13. The proposed project will be the seventh GEF funded ODS phaseout project to be initiated in the transitional economics of Central and Eastern Europe and, therefore, little direct World Bank experience and associated lessons are available at this time. However, as one of the Multilateral Fund Implementing Agencies, the World Bank is now implementing ODS phaseout projects in fifteen countries. A number of lessons have been learned from experience with these projects, including: i) the importance of a national phaseout policy or ODS Country Program as a basis for assuring commitment and ownership by the client country; ii) the value of strong enterprise/government linkages to achieve phaseout objectives; and iii) the need for institutional strengthening and training for local implementation units and financial intermediaries. Additional lessons have been learned from World Bank and GEF projects in Belarus and other FSU countries, including the importance of: i) identifying a consistent committed counterpart team with sufficient authority and implementation experience to move the project forward; ii) coordination among key interested parties at the federal, regional and enterprise levels; iii) early detailed attention to procurement and other implementation issues; and iv) involvement of local consultants and institutes in the process.
14. The technology conversion investment sub-projects have been reviewed and approved by outside specialists selected from a roster prepared and cleared by the GEF's Scientific and Technical Advisory Panel (STAP). These specialists are also approved reviewers under the parallel Ozone Operations Research Group (OORG) review system established by the World Bank to provide technical advice on technology selection under the Multilateral Fund. Sub-projects have been revised and updated based on the recommendations of the technical review panel.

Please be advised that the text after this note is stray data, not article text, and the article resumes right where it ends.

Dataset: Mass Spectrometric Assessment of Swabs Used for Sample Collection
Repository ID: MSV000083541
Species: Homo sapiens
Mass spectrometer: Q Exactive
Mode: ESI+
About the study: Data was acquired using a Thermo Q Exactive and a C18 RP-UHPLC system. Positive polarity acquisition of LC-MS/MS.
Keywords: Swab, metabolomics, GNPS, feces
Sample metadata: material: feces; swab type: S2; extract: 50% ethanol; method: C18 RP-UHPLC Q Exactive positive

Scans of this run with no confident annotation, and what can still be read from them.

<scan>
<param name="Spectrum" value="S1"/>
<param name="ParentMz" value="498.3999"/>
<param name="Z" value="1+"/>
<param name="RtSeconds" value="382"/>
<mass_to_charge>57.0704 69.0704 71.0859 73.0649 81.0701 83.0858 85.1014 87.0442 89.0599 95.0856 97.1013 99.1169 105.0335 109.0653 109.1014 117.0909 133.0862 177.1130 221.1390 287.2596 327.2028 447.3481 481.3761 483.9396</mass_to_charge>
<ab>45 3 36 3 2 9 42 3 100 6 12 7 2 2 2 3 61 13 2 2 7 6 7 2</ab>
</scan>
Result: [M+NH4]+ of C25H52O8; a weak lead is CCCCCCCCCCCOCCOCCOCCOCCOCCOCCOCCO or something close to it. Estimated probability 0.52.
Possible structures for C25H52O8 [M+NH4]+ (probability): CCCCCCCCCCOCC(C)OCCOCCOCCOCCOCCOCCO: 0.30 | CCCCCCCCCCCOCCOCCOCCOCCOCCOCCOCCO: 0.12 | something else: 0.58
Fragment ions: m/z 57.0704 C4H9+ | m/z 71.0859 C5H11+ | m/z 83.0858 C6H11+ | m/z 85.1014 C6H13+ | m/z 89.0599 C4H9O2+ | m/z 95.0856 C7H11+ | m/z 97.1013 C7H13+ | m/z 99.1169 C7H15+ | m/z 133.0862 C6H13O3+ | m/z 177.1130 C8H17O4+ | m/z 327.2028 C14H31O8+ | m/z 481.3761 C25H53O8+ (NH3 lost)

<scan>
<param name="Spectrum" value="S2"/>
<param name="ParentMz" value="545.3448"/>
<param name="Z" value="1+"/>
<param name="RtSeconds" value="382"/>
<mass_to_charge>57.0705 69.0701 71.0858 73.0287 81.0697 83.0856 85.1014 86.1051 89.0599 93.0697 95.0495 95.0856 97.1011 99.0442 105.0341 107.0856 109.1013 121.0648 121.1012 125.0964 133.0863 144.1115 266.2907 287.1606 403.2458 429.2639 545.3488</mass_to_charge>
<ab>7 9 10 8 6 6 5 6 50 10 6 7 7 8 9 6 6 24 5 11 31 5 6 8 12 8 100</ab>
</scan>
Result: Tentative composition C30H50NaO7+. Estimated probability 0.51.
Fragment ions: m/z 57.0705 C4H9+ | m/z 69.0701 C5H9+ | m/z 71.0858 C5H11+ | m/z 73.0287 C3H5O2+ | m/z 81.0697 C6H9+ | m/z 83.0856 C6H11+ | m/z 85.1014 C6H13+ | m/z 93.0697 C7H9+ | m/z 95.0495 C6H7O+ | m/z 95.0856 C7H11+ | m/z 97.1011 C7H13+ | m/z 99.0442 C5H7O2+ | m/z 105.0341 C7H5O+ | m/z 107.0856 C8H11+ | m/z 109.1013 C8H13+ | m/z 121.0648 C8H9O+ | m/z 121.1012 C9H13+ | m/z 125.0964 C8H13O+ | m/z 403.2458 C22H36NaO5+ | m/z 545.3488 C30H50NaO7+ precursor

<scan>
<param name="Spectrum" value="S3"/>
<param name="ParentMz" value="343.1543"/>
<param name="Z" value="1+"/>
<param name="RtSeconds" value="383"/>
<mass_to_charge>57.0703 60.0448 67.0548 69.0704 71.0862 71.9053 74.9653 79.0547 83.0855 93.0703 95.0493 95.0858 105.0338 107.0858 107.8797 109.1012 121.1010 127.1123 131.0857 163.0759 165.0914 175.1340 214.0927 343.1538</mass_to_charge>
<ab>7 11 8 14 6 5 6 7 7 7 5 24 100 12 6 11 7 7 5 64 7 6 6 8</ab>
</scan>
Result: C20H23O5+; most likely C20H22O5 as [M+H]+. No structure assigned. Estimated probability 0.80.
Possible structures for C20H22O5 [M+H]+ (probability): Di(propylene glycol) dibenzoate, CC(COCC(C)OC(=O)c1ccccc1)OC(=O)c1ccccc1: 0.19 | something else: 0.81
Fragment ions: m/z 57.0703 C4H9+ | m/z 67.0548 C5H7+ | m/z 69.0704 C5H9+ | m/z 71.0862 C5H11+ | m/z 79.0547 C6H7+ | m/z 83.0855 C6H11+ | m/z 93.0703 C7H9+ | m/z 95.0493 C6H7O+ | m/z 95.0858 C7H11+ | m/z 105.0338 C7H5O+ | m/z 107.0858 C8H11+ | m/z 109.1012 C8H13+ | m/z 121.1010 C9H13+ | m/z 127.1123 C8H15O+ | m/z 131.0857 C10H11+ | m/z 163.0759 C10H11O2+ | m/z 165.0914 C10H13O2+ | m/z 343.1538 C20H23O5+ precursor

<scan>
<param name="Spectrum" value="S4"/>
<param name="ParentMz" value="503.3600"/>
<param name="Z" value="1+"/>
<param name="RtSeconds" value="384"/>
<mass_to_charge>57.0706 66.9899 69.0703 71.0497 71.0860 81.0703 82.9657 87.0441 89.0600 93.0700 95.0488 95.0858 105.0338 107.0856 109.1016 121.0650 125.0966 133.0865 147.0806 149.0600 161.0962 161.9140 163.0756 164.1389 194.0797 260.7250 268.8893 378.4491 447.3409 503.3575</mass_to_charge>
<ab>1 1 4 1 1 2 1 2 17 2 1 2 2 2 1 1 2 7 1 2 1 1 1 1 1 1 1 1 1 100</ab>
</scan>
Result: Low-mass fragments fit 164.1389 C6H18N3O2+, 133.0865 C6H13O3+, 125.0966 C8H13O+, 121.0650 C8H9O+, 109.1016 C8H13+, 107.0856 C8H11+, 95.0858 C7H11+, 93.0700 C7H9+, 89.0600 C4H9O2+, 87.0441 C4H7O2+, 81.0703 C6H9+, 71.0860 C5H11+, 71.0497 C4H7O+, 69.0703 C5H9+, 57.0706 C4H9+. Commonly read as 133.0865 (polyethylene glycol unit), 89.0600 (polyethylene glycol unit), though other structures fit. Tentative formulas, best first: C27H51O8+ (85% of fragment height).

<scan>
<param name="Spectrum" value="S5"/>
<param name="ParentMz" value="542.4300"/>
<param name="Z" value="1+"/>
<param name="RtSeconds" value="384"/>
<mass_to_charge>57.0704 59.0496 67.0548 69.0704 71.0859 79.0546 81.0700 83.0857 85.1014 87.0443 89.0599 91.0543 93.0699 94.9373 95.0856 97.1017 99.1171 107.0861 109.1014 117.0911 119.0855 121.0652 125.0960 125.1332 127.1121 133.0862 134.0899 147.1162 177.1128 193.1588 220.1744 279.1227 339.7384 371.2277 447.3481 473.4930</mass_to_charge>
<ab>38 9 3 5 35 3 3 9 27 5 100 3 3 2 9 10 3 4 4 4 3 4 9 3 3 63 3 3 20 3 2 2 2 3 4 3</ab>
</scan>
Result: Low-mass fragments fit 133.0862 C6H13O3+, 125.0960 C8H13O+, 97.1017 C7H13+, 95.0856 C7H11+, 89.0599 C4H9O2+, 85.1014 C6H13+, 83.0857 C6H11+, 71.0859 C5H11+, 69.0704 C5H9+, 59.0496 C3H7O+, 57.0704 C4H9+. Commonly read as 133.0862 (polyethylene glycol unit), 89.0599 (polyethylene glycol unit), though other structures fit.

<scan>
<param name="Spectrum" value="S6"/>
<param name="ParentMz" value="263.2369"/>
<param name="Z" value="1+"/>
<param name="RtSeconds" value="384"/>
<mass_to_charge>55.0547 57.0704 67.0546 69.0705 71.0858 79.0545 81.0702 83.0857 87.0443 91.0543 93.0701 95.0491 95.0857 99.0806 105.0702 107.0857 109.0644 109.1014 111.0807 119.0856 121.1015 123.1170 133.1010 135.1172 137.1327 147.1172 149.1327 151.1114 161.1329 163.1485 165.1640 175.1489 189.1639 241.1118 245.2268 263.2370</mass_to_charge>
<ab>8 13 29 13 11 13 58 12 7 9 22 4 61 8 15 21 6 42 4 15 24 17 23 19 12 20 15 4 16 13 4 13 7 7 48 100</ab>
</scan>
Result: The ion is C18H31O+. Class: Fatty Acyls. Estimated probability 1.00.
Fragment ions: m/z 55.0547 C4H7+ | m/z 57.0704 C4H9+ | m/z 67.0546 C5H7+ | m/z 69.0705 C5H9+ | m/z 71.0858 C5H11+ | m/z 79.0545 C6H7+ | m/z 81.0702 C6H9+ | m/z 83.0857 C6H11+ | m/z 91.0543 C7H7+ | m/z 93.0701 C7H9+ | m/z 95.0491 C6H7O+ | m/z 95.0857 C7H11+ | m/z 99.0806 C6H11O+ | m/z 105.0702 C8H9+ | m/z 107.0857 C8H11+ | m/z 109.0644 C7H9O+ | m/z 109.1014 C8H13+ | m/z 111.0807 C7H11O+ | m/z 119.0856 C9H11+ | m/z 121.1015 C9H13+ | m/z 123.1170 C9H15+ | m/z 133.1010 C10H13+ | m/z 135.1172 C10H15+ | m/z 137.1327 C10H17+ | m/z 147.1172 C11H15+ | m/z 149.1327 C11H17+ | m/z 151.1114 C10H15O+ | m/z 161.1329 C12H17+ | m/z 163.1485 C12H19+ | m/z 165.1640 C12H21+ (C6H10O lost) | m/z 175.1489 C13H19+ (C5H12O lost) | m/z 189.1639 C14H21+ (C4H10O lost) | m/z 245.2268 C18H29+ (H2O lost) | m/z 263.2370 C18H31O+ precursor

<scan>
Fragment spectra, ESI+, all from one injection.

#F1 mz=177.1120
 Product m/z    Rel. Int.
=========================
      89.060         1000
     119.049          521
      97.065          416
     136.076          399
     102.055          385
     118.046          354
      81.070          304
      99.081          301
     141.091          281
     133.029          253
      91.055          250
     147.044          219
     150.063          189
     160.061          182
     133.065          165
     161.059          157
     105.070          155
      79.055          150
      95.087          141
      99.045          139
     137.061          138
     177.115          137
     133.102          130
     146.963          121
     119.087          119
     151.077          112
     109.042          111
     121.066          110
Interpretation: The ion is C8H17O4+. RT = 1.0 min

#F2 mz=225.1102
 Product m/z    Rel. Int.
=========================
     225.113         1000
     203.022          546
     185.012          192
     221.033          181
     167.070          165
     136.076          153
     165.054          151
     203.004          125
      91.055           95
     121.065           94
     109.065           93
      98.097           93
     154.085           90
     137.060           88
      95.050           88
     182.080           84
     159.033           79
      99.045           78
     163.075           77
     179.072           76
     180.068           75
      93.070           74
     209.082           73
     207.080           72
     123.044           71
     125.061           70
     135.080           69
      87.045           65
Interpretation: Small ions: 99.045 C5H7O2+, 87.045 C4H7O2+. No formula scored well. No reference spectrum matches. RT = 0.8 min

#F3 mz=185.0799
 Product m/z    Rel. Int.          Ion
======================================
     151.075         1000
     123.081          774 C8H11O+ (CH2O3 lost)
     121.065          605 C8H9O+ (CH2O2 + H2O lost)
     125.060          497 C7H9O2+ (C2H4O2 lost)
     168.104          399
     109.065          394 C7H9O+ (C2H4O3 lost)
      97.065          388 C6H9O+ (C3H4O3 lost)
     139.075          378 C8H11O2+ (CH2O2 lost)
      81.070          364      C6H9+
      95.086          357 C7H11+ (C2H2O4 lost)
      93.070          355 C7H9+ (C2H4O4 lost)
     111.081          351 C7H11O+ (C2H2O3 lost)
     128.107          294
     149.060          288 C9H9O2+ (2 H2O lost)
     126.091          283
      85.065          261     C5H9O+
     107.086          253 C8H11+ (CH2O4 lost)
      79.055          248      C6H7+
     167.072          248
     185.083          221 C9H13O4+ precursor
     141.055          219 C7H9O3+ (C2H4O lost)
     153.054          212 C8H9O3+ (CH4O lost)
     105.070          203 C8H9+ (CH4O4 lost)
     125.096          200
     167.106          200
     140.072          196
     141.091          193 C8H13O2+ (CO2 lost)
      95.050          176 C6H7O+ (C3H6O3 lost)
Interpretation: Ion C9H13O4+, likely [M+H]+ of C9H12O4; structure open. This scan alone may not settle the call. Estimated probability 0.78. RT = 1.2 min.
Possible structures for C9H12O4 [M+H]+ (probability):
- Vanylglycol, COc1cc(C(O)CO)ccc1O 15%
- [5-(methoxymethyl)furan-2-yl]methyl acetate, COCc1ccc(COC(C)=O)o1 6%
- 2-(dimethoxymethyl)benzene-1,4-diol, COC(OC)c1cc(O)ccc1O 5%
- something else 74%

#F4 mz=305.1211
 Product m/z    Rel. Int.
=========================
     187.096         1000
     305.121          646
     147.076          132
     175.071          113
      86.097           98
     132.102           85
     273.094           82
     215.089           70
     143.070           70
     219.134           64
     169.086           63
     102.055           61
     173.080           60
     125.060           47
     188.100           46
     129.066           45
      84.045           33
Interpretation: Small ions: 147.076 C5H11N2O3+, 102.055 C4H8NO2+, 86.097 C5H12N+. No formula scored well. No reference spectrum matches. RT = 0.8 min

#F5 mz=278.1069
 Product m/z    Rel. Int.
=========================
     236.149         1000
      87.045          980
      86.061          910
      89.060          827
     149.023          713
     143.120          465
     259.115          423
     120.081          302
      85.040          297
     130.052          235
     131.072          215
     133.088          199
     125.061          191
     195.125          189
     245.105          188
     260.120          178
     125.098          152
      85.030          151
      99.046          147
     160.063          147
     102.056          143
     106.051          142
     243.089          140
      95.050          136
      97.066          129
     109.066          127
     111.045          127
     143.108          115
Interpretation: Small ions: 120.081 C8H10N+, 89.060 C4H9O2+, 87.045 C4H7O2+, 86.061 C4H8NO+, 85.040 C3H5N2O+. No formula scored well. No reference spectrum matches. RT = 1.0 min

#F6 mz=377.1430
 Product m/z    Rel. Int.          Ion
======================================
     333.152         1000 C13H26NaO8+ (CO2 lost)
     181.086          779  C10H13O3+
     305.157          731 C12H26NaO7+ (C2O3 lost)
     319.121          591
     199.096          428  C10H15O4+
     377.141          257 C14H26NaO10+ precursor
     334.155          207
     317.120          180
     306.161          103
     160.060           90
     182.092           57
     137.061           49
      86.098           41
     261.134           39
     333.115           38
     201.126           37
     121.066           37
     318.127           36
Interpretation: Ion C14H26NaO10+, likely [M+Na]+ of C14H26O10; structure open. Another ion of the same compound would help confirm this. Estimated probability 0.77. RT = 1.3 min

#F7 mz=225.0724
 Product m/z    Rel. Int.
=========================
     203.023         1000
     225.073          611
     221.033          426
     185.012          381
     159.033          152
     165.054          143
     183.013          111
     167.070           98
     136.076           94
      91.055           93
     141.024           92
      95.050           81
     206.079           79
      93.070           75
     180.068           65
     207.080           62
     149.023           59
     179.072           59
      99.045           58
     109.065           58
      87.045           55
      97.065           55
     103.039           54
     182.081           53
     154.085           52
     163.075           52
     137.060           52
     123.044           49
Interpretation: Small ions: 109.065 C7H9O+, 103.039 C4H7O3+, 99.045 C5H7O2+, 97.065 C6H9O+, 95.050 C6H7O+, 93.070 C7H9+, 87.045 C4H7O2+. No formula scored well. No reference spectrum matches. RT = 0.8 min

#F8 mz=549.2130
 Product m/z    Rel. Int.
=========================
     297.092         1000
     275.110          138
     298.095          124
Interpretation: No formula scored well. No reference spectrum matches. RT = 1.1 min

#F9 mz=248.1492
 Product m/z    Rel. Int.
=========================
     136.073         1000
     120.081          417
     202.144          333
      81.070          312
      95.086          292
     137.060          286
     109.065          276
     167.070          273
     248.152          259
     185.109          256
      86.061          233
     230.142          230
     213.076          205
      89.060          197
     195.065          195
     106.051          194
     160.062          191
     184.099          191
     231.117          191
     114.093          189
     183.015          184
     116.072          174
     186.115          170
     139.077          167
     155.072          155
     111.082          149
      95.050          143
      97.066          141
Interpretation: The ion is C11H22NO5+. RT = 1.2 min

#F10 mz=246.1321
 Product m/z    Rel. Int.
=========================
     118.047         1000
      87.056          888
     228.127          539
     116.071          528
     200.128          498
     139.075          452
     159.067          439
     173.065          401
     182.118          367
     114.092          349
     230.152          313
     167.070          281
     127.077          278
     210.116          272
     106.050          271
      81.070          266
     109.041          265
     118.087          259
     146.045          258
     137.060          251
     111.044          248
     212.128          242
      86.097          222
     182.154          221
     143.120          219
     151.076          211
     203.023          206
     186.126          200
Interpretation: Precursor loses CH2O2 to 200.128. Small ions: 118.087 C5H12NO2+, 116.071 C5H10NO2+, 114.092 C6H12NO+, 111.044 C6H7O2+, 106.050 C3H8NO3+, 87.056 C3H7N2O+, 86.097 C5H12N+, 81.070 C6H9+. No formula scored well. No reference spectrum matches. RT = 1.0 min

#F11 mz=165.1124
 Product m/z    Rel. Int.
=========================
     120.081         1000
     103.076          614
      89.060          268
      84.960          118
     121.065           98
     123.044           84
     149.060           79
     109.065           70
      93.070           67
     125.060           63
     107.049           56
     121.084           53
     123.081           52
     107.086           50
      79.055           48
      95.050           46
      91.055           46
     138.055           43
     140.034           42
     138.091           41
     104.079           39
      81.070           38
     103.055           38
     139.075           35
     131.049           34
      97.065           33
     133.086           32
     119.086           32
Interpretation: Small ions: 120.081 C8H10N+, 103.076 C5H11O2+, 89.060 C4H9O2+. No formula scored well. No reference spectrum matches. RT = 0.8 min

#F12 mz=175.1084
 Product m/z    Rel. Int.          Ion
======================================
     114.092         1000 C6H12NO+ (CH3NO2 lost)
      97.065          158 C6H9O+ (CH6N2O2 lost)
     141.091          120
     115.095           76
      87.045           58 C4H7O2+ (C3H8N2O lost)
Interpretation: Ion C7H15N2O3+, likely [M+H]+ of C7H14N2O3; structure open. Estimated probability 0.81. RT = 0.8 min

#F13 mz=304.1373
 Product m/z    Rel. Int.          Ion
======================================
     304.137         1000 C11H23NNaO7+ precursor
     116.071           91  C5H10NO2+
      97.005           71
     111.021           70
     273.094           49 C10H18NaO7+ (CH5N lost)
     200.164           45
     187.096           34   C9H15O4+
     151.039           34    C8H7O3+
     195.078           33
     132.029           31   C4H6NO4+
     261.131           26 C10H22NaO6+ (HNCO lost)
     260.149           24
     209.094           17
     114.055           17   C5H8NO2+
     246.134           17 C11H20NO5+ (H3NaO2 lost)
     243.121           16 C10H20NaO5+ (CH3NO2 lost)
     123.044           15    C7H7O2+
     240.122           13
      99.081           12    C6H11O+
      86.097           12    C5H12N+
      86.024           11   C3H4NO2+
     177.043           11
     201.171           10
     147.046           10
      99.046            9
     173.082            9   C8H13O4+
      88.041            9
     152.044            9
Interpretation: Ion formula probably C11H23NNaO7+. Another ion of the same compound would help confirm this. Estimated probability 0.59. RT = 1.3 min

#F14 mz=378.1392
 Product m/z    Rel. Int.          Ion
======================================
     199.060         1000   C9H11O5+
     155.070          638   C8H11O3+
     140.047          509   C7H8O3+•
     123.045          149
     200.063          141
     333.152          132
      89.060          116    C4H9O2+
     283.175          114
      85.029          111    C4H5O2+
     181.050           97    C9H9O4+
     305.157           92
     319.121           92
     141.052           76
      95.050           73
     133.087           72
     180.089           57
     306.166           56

PROJECT FINANCING, BUDGET AND INCREMENTAL COSTS.
Project Cost and Financing
15. The estimated total cost of the project is US$14.7 million which includes goods and services, technical assistance, training, physical and price contingencies, sub-grant processing charges for local implementation and financial intermediaries, and net present value of incremental operating cost increases. The project would be financed by a US$7.4 million GEF grant and US$ 7.3 million in contributions from the beneficiary enterprises, including US$13.6 million in enterprise incremental investment costs. All costs are incremental in nature and calculated in accordance with the "Indicative List of Eligible Incremental Costs" adopted by the Parties to the Montreal Protocol and accepted under the GEF ODS Operational Strategy. Consistent with GEF guidelines, the grant amount limits eligible assistance for enterprises with export markets to OECD countries. To retain markets, some enterprises have already begun the conversion process, and it is expected that these costs would be retroactively financed. Retroactive financing will be subject to review during appraisal and expenditures will be required to comply with the GEF ODS policy on retroactive financing. Cost-effectiveness ratios are at or below the thresholds recommended under the Montreal Protocol, with the exception of two solvent enterprise sub-projects. Although solvent enterprises are generally lower consumers of ODS than other sectors; the inclusion of two solvent sub-projects with higher cost-effectiveness ratios represents Belarus' effort to comprehensively phase-out ODS consumption in all sectors under a one-time project.
ISSUES, ACTIONS, BENEFITS, RISKS.
Issues and Actions
16. The following outstanding issues and actions are to be addressed during appraisal and the documents revised if necessary, to conform with GEF ODS Operational Strategy: